Driving each day solidified my positive thoughts on many parts of the car but also highlighted a few shortcomings…

The traditional one week in a media test drive car offers a good chance to get to know it… but two weeks is even better!

Recently, I go a chance to spend a week in the base Mazda3 and a second week in the higher performance Mazda3 GT. This real-life experience driving each day solidified my positive thoughts on many parts of the car but also highlighted a few shortcomings.

Looks

Mazda has done a great job of producing a compact car that looks stylish and upscale in both the sedan and hatchback forms. The hatchback version, called Sport, I test drove was the middle GS trim, which is where most people in this segment will typically shop. The GS starts at $19,695 for the sedan and $20,695 for the Sport (hatchback) version. The top GT sedan I drove is much more expensive, starting at $25,855 for the sedan and $26,855 for the Sport. There are some nice upgrades to the GT, like LED marker lights and tail light, Xenon headlamps, bigger 18-inch alloy wheels, versus 16-inches on the lower trim levels. Then there is the added power from the larger engine. A fully kitted out GT runs up to the $30,000 mark. Yes, compact cars have more features then ever but the price has moved up accordingly.

Inside

The interior of the middle GS and high end GT trim is worth the extra cost, over the basic GX, as it features a centre mounted screen on the dash for things like radio, telephone and navigation features. This is activated by a controller in the centre of the two front seats and is easy to master. The radio reception I found was rather weak, the FM signal faded in and out, as did the volume and treble. Both versions of the Mazda3 performed this way. The higher end GT model comes with a few extras like automatic climate control, a small heads-up display in front of the driver’s position and optional leather seats. The back seats are comfortable but the doors are high and the side windows small, making outward visibility a problem for kids.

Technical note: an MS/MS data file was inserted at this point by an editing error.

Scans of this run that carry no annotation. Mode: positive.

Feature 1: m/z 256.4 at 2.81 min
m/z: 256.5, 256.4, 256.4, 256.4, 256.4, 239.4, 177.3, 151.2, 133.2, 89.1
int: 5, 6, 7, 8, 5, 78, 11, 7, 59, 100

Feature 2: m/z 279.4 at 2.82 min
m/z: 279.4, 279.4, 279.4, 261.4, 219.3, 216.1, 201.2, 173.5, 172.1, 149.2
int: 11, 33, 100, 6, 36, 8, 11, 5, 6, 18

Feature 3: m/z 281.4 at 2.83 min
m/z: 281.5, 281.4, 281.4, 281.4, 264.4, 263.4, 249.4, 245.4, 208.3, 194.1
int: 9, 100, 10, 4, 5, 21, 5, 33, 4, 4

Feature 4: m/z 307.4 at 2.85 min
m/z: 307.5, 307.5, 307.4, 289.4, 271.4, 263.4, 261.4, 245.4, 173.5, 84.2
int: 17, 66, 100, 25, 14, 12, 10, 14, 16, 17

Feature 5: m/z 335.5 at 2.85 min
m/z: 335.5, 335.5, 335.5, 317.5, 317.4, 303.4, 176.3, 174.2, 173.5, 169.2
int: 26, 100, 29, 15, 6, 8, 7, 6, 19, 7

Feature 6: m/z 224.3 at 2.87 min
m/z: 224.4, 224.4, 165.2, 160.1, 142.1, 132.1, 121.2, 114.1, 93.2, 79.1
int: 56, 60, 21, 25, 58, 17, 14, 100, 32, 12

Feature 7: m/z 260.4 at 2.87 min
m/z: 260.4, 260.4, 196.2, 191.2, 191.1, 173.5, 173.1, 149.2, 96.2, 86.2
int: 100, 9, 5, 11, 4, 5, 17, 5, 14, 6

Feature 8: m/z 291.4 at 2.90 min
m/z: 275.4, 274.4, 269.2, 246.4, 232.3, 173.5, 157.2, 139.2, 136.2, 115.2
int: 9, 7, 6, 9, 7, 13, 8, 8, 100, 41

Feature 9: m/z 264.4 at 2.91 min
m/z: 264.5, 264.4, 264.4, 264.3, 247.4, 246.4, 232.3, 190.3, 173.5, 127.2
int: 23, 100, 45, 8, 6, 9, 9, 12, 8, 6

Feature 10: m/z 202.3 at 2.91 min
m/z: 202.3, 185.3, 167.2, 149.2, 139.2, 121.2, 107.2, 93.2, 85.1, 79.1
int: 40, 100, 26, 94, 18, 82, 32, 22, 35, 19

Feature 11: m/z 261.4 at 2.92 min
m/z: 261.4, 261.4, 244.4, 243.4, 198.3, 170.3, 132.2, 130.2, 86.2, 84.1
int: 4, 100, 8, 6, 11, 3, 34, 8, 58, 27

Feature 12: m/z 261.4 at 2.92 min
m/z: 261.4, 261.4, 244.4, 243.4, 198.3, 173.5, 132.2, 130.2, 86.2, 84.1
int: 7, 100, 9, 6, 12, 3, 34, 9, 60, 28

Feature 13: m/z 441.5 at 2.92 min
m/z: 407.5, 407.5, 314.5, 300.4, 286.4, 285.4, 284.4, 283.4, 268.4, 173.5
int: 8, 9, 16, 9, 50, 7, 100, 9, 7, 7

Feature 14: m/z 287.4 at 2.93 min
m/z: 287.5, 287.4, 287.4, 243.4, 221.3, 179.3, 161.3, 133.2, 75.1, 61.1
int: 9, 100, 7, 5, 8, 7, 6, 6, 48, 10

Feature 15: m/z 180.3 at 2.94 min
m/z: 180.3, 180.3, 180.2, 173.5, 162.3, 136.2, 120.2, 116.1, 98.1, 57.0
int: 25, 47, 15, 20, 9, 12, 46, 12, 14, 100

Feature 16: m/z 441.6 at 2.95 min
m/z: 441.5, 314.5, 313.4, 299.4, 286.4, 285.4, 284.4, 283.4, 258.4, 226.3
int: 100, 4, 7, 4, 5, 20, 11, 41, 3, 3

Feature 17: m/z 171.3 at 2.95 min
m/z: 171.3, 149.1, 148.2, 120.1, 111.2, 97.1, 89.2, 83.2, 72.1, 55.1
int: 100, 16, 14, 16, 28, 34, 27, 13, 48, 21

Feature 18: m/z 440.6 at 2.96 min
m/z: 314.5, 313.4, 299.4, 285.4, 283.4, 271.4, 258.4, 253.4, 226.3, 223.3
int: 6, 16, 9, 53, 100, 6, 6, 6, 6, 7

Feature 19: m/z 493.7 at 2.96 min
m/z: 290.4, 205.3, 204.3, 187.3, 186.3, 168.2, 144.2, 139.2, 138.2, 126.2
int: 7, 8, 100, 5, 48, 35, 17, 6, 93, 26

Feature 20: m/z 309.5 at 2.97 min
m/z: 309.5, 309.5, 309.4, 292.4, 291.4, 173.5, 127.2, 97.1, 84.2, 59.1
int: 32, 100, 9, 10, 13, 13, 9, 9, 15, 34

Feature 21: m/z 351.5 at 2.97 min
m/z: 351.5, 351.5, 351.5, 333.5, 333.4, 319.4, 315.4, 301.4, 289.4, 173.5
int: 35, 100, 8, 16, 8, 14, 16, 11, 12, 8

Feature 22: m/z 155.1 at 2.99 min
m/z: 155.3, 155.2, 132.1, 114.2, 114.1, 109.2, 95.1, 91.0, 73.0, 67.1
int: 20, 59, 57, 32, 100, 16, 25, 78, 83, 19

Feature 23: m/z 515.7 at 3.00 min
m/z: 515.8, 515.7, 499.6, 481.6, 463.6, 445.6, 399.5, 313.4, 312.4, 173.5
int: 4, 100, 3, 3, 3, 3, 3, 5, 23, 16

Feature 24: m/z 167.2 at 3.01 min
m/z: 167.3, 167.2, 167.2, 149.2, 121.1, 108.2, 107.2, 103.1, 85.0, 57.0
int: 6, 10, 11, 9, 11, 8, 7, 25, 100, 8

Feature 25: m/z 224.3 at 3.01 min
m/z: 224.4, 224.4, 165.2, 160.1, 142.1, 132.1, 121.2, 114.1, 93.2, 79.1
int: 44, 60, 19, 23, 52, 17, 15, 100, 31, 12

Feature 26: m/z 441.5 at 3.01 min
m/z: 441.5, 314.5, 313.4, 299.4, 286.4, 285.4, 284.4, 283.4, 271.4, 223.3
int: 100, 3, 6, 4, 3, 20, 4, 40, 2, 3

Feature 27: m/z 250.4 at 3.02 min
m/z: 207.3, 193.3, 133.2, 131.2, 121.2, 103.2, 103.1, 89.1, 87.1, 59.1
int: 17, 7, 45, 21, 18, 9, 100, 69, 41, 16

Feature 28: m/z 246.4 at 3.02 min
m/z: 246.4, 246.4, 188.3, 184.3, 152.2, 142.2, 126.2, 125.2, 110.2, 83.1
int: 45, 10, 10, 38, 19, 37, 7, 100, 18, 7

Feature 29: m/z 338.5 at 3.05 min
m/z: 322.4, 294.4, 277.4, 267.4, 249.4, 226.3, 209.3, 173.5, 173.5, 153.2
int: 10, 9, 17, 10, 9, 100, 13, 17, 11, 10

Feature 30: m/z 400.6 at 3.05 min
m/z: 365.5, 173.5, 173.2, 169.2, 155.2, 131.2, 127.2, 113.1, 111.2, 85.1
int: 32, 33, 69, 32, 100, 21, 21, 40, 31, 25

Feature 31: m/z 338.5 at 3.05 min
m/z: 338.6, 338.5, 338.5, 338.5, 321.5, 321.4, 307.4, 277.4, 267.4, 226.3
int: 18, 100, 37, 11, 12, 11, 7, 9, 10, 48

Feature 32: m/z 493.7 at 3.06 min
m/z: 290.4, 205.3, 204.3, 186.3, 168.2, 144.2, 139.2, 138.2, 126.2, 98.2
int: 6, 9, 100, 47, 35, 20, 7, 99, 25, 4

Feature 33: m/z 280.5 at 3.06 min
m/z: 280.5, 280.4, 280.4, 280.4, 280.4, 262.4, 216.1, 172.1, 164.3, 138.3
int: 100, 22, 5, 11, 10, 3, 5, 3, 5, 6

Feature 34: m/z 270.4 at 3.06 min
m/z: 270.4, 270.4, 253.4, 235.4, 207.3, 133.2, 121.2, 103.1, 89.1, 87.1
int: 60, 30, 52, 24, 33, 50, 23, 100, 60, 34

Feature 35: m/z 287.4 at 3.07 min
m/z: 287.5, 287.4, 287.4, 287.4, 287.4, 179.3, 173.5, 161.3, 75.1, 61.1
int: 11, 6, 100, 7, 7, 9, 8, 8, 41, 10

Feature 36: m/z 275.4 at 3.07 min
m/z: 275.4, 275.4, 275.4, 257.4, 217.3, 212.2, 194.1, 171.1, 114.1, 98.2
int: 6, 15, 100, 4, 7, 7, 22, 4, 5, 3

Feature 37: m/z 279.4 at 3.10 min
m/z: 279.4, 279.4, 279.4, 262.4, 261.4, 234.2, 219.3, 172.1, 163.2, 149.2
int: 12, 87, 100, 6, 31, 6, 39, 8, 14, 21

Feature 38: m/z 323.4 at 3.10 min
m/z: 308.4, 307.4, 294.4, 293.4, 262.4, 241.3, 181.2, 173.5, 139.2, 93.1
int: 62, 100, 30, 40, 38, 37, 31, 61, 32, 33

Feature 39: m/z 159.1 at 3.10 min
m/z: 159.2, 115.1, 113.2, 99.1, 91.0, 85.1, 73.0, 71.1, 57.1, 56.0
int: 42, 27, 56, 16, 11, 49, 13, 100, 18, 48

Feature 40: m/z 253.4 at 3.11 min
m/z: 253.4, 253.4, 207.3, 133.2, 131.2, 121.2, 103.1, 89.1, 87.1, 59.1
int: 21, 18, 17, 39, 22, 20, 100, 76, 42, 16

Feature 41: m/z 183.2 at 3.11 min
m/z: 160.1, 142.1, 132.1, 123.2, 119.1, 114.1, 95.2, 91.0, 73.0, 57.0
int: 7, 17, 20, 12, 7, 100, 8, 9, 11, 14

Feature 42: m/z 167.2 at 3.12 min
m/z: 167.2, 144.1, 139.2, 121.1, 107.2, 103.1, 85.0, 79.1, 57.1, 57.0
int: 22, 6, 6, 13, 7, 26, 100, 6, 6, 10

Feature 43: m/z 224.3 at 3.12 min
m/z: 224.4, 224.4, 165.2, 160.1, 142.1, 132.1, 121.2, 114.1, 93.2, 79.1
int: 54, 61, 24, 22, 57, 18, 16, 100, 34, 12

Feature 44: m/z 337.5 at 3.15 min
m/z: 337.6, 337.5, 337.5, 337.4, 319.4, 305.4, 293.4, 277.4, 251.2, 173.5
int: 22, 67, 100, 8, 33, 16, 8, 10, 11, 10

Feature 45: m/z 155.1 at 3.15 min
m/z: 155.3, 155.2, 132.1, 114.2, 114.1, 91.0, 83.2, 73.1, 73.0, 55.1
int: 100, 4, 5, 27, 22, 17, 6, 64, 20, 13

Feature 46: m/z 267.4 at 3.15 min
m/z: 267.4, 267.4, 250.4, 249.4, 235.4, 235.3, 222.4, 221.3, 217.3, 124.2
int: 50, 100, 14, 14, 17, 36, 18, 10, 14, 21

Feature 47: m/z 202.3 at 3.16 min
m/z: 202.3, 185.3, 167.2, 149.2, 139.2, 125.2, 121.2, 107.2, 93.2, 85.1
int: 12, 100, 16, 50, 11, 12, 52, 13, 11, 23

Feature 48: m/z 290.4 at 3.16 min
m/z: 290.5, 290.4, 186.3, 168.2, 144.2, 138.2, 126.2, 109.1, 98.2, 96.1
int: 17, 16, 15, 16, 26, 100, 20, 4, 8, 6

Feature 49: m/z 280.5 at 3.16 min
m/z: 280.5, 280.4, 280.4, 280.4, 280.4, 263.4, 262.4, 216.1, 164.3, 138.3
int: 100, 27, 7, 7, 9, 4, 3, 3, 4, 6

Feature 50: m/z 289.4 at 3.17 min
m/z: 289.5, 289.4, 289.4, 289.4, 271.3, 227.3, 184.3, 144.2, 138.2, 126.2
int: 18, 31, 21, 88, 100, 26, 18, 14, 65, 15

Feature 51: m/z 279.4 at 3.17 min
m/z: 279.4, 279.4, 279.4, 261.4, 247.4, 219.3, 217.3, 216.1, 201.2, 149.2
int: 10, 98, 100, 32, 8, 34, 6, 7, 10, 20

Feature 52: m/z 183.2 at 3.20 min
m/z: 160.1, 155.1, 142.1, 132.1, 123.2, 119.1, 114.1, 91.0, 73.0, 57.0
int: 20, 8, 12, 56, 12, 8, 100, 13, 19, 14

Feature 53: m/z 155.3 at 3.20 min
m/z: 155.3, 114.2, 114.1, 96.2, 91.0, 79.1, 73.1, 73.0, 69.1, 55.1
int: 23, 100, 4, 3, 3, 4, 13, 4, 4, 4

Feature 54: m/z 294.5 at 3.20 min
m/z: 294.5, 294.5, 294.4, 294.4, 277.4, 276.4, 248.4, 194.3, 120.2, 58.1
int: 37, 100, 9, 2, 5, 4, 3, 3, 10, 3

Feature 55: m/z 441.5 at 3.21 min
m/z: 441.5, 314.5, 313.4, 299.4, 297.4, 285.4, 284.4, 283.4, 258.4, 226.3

Drive

At the heart of both the sedan and GT is the same great “Skyactiv” platform developed by Mazda that is lighter than the previous car and can be matched to two powerful and fun to use engines. The base engine is a 155hp 2.0L direct injection engine. This engine surprised me with the amount of very usable mid-range torque. The bigger 184hp 2.5L version of the same engine has more grunt but I’m not sure it is worth the added money, the smaller 2.0L is that good. Yes the GT comes with the bigger wheels and tires, plus a sport button to make the automatic transmission livelier but this is the only gearbox offered on the GT, no manual. For the car with more power and road-handling prowess, I’m surprised the manual is not offered here, it’s only offered with the 2.0L engine.

Verdict

I have mixed feelings about the Mazda3. I do like the engineering that went into this car, the lighter platform, the impressive direct injection engines, great styling and comfortable cabin. The dash and interior looks upscale and in some cases is expensive. The FM radio reception needs to be fixed and that back seat is claustrophobic for small children. I’m usually drawn to more powerful cars like the GT version but in this case, the base 2.0L is so good, you might want to save a few dollars and get the cheaper car. If you want the best Mazda has to offer, the GT will not disappoint

Contact: zack [dot] spencer [at] drivewaybc [dot] ca

The Lowdown

Power: 2.0L 4-cylinder with 155hp or 2.5L with 184hp

Fill-up: 9.9L/7.0L/100km (city/highway)

Sticker price: $15,995-$30,855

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